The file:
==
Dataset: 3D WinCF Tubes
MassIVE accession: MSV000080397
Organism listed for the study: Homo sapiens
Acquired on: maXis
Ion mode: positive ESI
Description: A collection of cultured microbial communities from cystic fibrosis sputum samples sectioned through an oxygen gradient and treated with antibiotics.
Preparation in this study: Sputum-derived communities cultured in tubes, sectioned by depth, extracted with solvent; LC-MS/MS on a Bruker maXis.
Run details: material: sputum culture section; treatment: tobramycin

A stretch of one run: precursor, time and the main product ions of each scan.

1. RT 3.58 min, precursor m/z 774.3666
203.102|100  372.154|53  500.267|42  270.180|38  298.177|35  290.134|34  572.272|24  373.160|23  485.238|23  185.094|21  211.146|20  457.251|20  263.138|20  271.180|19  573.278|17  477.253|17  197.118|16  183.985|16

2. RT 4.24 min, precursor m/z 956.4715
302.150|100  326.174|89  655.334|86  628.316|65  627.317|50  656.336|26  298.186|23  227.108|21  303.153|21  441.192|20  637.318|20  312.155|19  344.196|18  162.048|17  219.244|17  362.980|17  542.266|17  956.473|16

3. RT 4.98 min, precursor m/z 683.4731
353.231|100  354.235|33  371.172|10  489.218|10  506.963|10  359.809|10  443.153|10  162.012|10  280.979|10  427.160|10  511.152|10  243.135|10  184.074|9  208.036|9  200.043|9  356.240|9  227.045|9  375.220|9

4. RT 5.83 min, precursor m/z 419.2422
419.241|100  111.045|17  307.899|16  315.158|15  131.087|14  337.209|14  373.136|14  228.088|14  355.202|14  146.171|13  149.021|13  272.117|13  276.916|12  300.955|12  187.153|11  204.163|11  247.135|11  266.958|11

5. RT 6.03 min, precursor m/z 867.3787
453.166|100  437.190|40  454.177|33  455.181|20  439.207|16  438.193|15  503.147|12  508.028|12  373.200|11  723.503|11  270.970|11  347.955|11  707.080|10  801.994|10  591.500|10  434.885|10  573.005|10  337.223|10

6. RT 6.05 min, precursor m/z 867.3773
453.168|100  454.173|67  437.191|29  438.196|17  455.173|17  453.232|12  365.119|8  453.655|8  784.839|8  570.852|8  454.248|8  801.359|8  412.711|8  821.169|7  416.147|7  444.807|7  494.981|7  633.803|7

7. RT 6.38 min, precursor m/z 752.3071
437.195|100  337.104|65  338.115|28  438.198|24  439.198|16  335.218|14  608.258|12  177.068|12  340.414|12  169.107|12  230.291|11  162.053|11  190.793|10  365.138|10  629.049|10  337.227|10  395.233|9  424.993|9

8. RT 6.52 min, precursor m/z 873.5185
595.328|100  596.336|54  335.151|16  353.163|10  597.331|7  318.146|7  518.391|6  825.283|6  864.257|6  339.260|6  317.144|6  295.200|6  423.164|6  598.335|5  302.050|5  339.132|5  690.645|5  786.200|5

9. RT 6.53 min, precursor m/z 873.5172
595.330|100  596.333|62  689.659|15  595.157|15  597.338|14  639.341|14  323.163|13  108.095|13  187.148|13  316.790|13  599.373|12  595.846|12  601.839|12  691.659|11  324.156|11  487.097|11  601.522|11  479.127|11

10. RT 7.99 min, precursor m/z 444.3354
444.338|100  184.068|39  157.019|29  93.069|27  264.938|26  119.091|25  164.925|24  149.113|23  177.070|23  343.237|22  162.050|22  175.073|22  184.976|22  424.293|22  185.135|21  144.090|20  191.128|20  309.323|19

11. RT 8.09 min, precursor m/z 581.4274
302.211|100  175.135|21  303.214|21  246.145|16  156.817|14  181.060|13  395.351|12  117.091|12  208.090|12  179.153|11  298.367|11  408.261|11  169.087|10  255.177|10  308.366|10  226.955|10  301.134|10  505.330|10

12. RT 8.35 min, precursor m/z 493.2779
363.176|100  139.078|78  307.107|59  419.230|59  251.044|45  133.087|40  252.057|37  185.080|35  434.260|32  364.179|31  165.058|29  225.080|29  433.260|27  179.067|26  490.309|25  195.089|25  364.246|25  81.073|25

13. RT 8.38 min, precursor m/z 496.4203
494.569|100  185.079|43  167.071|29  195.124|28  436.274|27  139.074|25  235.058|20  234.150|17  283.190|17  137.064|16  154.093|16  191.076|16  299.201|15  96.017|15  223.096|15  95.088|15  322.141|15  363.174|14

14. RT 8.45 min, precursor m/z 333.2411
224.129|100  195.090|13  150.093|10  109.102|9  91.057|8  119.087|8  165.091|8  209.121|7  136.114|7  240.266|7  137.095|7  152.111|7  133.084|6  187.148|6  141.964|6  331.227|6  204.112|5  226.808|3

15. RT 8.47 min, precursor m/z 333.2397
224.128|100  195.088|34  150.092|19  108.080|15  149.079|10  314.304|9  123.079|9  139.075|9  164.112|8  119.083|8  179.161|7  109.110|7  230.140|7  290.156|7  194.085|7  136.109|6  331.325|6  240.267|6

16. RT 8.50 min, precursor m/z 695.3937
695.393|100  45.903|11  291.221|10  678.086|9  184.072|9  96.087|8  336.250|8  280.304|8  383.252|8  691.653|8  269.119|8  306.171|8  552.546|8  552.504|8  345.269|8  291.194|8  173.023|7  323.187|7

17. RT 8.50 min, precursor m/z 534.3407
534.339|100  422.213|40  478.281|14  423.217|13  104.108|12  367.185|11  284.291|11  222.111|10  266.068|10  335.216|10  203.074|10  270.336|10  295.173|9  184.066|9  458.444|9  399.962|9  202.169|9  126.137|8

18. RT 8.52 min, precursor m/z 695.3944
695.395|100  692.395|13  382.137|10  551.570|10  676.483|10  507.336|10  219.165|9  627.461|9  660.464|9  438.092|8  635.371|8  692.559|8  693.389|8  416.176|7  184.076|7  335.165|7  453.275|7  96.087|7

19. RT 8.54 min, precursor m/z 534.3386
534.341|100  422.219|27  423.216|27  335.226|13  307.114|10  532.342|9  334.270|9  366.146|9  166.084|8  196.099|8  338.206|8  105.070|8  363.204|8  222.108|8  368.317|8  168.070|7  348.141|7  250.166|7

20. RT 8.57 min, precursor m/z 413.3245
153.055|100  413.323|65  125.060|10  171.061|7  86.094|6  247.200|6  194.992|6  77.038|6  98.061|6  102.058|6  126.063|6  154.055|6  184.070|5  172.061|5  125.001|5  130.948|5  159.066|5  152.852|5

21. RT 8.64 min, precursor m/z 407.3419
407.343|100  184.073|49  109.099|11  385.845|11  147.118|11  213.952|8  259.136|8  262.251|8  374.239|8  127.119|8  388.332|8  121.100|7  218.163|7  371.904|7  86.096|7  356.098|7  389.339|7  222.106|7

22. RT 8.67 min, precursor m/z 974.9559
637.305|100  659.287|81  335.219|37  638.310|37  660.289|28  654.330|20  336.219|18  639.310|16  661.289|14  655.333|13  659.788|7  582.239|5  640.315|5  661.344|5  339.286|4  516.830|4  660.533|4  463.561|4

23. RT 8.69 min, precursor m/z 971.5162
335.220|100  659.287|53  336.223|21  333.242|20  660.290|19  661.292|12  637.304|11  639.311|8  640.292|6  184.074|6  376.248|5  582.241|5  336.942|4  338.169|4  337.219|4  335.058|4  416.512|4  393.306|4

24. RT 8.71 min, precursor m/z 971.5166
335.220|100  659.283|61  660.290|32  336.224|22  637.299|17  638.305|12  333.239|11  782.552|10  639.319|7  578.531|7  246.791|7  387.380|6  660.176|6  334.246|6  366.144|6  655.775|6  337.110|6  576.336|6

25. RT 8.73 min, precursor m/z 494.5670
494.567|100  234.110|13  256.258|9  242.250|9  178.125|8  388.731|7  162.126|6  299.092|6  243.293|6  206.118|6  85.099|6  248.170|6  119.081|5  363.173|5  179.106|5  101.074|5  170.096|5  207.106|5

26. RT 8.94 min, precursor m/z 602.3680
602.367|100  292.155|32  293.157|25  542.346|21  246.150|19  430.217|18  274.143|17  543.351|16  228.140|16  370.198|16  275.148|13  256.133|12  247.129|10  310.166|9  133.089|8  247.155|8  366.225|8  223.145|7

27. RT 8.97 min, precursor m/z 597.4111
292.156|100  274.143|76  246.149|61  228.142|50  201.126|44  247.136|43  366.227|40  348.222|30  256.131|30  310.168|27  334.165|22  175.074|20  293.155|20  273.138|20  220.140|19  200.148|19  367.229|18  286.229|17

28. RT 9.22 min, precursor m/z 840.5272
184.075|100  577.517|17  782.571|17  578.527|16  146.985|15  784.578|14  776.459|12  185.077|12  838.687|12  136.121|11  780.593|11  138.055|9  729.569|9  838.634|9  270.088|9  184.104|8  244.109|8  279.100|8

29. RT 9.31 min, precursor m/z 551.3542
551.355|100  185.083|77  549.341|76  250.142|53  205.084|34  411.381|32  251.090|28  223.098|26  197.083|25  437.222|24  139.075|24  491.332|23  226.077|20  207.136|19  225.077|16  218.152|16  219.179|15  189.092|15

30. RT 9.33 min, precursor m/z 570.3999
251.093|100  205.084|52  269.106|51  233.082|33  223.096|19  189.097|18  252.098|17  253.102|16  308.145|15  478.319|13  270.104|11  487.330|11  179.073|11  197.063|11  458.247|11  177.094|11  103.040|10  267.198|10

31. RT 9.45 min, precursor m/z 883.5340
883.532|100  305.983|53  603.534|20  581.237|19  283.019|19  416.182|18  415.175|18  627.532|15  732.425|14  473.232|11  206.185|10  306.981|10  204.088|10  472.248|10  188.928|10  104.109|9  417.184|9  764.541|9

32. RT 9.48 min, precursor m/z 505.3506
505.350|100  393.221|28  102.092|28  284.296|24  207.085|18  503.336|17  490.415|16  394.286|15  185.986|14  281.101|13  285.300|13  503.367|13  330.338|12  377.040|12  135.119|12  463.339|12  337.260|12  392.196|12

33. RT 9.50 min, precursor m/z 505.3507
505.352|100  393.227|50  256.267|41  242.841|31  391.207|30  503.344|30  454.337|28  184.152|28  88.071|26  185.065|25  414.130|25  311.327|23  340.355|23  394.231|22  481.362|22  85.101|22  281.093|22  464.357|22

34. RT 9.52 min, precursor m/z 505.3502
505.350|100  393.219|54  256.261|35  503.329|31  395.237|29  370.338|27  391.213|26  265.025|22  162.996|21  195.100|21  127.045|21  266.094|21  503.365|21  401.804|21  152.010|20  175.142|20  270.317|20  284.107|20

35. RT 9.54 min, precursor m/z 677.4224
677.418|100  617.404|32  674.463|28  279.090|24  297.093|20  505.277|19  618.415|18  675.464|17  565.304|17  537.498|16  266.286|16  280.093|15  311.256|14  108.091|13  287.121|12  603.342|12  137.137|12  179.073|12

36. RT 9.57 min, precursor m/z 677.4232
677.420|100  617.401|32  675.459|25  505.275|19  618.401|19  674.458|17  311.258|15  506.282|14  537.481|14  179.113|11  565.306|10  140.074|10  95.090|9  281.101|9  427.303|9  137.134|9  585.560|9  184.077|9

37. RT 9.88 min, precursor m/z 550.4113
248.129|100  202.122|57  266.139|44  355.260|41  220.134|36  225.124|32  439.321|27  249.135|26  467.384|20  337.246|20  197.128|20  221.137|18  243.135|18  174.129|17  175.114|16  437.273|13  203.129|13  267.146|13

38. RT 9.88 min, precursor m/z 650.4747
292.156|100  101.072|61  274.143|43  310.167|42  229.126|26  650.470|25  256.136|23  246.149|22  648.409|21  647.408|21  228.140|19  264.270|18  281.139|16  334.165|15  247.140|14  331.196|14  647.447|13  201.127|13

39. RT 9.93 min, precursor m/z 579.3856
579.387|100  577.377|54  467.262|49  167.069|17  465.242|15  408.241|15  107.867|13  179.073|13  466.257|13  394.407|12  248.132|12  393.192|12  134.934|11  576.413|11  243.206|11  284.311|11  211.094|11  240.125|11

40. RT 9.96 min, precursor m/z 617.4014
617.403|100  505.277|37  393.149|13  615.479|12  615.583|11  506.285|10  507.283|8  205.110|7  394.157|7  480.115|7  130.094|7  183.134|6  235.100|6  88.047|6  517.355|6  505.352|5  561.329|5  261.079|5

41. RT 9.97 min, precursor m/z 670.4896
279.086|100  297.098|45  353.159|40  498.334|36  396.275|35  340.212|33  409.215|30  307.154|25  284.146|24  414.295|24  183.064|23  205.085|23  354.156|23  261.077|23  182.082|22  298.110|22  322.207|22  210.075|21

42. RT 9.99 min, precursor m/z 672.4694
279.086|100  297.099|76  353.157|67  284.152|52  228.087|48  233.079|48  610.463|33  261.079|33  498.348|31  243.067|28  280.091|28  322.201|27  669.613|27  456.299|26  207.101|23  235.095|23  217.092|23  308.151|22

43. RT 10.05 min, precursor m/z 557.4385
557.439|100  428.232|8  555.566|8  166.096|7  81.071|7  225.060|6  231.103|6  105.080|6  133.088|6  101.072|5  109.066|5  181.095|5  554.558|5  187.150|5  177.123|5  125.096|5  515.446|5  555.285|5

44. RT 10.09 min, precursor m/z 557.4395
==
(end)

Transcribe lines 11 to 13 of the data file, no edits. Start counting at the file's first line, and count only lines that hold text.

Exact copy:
203.102|100  372.154|53  500.267|42  270.180|38  298.177|35  290.134|34  572.272|24  373.160|23  485.238|23  185.094|21  211.146|20  457.251|20  263.138|20  271.180|19  573.278|17  477.253|17  197.118|16  183.985|16

2. RT 4.24 min, precursor m/z 956.4715
302.150|100  326.174|89  655.334|86  628.316|65  627.317|50  656.336|26  298.186|23  227.108|21  303.153|21  441.192|20  637.318|20  312.155|19  344.196|18  162.048|17  219.244|17  362.980|17  542.266|17  956.473|16